Squeezing out the good stuff

Yesterday I wrote a post concerning the concept of affordances, and I promised a whole series examining the affordances of digital media - learning technologies. One of the best articles I have read on affordances in digital media has to be the one written by Matt Bower which looked at matching learning tasks to technologies. It's a sensible, no nonsense take on the spectrum of possible digital media affordances, and it provides some simple, clear models of how they relate to each other. Bower shows that affordances - i.e. the perceived attributes or features of the technology - determine the actions that can be performed by the user with that technology. He quotes Donald Norman to clarify this point:

"The term affordance refers to the perceived and actual properties of the thing, primarily those fundamental properties that determine just how the thing could be possibly used. A chair affords ('is for') support and therefore affords sitting. A chair can also be carried" (Norman, 1988, p. 9).


One of the key affordances of digital media for me anyway, is its educational affordance. That is, all digital media have properties that allow them to be used to learn. That's important to acknowledge. Not all technologies used in education were designed for the purpose of learning. Podcasting for example, was originally designed so that people could listen to music downloaded from the Internet. Yet many schools, colleges and universities have been able to effectively harness podcasting so that its pedagogical value can be squeezed out. Although there was no special 'educational-ness' designed into podcasting, people have perceived its potential to support learning through downloaded audio files that can be sequenced and archived. And some educational podcasting projects have been very successful.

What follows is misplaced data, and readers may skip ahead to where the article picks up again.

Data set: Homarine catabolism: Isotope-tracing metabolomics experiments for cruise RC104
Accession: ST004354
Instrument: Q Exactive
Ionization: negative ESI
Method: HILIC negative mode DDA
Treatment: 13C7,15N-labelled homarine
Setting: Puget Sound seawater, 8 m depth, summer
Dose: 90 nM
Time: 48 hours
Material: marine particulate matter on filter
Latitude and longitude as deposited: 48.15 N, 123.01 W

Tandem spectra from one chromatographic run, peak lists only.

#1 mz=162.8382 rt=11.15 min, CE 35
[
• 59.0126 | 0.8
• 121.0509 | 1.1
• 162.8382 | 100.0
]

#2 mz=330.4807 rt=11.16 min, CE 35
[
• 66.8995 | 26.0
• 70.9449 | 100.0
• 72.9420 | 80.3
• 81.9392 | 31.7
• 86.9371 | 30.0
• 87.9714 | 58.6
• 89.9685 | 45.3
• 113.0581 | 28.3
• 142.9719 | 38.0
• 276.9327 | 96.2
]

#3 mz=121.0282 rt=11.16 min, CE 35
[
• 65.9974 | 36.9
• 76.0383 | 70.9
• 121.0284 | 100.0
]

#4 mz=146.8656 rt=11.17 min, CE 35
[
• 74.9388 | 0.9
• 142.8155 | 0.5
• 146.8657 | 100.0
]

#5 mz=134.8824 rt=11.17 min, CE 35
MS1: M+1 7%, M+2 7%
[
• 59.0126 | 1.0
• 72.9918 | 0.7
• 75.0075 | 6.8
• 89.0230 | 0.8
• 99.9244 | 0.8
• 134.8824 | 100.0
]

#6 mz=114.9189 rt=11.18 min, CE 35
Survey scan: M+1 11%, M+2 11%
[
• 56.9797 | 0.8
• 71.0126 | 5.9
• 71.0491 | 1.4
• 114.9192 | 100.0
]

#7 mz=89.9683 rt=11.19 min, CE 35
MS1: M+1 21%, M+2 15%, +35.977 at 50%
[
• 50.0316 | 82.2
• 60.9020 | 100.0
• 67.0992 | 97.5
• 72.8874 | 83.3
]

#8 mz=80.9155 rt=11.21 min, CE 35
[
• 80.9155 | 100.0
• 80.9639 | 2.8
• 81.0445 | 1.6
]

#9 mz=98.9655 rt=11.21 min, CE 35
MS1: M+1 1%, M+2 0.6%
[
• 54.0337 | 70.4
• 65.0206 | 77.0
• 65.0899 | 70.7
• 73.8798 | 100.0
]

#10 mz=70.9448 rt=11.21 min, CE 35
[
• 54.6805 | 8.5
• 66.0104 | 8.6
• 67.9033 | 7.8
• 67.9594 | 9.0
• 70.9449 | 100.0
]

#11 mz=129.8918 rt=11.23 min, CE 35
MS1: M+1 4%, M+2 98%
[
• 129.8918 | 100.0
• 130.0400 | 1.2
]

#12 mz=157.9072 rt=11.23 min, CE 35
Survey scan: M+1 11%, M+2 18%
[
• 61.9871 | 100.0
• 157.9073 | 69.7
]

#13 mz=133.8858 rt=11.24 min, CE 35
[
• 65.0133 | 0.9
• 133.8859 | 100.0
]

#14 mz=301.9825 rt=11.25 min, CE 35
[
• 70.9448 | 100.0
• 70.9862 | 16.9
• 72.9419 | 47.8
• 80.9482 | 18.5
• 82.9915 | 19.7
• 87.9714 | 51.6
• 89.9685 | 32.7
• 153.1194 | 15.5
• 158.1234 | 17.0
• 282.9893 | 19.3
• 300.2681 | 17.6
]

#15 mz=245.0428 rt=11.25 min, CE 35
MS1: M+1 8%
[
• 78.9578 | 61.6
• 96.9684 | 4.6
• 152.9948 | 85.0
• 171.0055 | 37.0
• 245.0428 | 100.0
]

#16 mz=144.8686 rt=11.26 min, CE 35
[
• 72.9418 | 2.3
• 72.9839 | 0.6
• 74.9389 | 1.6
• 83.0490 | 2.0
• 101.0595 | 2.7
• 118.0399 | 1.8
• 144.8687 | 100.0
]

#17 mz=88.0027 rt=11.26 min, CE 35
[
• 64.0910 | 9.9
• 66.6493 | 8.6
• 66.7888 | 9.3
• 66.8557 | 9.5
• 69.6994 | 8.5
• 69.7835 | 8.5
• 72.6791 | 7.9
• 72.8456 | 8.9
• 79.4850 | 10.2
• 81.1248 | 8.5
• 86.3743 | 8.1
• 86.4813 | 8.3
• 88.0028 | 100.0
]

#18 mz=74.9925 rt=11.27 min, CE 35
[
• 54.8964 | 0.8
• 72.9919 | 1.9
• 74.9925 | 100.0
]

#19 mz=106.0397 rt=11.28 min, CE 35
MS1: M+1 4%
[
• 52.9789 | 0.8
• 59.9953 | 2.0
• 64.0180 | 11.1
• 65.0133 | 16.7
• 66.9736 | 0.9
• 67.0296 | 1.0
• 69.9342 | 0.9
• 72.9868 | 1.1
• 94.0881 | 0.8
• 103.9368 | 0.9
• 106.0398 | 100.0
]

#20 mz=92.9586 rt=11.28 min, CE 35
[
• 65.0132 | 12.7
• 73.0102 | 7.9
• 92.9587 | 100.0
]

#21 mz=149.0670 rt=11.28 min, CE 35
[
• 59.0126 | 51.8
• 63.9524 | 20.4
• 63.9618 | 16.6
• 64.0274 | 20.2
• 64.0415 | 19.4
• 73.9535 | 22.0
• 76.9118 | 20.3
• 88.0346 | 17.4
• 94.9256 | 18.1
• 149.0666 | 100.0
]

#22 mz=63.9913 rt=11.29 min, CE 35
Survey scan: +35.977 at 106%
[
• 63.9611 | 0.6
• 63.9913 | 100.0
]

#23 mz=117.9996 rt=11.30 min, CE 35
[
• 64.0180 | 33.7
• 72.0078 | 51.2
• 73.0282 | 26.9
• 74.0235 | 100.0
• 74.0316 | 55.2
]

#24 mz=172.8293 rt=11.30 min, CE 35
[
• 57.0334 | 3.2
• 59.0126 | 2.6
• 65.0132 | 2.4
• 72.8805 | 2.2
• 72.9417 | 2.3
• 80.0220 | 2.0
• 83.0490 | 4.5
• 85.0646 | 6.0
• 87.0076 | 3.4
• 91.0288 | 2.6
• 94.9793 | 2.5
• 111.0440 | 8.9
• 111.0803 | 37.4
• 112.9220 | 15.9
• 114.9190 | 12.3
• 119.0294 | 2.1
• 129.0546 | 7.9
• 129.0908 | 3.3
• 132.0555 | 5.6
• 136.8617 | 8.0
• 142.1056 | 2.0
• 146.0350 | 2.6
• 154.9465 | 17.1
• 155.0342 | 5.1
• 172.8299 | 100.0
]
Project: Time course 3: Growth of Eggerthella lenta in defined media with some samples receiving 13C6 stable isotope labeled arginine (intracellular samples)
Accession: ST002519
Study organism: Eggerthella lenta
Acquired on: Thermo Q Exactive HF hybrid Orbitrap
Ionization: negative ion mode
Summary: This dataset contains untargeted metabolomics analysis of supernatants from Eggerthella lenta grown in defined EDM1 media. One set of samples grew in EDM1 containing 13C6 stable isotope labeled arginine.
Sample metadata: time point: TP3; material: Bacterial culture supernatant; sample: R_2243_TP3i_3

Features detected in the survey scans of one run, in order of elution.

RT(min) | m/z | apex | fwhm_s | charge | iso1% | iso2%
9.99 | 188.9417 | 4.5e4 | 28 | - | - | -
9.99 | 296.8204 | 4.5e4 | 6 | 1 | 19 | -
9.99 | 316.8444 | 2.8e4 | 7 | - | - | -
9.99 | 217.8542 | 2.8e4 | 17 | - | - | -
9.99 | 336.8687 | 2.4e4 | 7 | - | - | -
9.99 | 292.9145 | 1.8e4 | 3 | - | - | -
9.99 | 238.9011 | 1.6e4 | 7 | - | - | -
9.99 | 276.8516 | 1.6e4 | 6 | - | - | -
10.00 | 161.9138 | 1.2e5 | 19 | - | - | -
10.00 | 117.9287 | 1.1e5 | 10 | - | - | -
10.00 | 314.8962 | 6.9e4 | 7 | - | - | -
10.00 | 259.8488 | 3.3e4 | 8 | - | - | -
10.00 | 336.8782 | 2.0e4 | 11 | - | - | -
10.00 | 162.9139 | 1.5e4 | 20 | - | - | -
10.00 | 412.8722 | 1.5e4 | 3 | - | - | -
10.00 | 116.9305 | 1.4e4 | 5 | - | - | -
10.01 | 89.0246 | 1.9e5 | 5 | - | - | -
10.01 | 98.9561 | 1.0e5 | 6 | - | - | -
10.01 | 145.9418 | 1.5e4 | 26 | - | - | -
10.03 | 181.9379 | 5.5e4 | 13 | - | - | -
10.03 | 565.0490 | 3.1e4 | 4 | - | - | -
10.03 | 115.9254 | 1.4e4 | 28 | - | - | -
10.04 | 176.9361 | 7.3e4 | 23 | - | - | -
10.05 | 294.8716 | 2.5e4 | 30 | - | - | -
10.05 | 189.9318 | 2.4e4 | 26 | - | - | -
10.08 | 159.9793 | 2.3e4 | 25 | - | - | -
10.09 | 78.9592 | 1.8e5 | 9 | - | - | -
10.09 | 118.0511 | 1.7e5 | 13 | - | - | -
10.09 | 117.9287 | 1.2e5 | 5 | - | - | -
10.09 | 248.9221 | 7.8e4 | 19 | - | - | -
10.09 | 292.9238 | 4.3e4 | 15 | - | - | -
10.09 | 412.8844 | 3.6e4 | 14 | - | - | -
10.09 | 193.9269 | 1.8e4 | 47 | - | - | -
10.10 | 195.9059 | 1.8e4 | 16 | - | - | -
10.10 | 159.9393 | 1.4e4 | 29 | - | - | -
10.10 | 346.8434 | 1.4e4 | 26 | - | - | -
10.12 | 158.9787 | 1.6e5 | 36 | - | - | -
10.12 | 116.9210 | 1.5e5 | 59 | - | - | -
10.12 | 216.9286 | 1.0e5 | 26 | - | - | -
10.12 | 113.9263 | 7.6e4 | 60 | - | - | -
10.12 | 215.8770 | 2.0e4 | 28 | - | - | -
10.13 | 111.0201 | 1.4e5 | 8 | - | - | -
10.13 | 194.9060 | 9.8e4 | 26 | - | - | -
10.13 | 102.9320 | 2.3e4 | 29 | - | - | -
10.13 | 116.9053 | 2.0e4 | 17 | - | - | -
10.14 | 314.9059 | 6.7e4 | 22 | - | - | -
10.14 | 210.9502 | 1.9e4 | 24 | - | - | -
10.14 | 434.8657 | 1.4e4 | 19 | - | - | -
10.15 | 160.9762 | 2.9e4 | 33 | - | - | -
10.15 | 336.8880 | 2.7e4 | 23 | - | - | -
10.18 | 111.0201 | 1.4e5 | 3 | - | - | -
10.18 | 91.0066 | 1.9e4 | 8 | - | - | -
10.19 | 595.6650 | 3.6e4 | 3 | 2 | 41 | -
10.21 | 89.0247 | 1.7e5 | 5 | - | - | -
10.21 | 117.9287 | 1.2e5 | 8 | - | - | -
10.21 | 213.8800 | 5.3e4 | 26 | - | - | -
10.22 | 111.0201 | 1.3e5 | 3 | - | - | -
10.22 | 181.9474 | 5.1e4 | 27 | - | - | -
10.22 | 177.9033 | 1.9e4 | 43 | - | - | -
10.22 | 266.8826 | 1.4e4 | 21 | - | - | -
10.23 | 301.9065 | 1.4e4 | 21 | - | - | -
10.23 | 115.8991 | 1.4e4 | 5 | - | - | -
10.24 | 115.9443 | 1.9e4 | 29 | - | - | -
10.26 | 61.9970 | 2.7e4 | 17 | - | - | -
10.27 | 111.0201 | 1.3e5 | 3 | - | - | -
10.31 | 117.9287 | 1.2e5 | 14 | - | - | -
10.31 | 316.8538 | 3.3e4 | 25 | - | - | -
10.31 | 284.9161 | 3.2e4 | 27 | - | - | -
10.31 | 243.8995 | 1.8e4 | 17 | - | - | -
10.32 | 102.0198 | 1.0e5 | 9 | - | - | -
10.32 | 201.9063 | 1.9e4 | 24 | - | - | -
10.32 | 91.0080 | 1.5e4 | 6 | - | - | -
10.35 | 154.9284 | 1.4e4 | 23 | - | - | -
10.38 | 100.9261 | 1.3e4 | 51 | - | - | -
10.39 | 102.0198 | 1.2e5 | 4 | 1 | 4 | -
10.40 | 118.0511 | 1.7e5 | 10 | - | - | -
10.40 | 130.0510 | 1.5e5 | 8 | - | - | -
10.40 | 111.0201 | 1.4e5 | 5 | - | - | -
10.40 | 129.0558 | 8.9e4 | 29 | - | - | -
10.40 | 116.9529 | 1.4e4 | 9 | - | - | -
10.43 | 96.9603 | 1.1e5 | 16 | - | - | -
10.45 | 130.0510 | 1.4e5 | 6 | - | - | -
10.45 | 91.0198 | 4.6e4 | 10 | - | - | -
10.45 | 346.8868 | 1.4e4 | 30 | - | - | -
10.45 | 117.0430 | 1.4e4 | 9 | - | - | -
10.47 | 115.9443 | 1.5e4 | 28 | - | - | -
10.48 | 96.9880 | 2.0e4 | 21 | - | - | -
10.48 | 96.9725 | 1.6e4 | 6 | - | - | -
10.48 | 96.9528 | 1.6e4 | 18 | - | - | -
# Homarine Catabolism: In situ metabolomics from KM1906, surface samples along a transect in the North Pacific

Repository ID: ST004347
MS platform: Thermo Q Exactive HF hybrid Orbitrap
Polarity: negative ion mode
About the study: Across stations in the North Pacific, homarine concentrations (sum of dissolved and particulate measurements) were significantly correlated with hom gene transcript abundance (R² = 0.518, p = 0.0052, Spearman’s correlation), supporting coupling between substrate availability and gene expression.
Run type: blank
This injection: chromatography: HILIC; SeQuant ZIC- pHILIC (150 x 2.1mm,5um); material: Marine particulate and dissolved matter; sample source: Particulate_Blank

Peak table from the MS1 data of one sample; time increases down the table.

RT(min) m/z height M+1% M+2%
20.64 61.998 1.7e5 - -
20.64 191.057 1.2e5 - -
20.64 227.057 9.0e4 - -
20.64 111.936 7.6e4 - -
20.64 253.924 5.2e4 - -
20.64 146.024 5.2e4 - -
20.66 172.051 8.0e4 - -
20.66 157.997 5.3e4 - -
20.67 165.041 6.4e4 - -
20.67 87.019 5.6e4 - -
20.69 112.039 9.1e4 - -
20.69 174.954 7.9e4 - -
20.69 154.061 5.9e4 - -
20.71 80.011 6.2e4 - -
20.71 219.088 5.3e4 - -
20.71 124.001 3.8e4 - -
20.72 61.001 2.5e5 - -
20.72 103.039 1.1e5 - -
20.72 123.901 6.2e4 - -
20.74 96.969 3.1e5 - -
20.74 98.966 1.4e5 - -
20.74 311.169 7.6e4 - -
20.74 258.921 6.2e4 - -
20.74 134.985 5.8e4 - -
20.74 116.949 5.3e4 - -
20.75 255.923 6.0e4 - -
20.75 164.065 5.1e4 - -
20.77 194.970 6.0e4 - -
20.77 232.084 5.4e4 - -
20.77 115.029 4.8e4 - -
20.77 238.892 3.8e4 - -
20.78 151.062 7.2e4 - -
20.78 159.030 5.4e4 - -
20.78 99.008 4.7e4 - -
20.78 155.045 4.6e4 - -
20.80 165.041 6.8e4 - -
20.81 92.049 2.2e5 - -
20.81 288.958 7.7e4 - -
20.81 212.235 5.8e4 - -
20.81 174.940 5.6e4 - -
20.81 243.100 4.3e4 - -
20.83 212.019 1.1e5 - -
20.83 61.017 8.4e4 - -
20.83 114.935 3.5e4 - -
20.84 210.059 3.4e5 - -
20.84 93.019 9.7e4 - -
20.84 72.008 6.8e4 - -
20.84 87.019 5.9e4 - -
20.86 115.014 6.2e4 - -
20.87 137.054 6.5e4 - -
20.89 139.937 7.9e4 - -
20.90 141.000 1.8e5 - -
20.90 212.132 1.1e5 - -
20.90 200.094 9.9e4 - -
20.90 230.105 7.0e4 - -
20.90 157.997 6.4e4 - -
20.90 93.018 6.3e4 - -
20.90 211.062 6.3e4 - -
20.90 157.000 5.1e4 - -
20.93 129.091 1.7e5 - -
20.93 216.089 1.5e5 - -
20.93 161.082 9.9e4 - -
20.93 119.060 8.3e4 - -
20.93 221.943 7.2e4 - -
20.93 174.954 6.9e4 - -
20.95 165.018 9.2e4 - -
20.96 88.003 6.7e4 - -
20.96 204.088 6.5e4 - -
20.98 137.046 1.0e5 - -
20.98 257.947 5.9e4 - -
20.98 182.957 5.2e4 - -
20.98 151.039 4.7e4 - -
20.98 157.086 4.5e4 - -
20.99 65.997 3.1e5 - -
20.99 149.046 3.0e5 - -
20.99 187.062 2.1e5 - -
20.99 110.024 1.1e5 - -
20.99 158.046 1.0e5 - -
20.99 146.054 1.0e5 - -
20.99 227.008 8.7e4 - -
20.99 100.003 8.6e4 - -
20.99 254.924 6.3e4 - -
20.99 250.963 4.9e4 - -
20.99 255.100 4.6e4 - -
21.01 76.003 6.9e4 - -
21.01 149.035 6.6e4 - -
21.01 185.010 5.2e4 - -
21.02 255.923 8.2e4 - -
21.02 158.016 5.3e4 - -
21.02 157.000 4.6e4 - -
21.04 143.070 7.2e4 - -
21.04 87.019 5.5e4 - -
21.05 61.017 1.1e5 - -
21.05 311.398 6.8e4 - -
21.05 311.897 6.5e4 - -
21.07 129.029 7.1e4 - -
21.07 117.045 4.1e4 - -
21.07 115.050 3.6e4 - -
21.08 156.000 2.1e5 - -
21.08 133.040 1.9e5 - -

Another example is the mobile phone, which was first designed so that users could communicate at a distance and while on the move, without needing to use a fixed line telephone. Although we are seeing the demise of the telephone box on many street corners in the Western world as a result, and although we are often annoyed in public places by irritating little ring-tones, we are never-the-less able to learn on the move. We have done this by perceiving the affordance, and then creating learning objects that can be accessed through the mobile phone. These affordances go beyond its original design, tapping into the open potential of the web browser each mobile phone comes complete with.


Tomorrow I will explore another affordance of digital media, and try to make sense of it in the context of current e-learning practices.


References
Bower, M. (2008) Affordance analysis: Matching learning tasks with learning technologies. Educational Media International, 45 (1), 3-16.
Norman, D. A. (1988) The psychology of everyday things. New York: Basic Books.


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'Squeezing out the good stuff' by Steve Wheeler is licensed under a Creative Commons Attribution-Non-Commercial 2.0 UK: England & Wales License.
Based on a work at steve-wheeler.blogspot.com.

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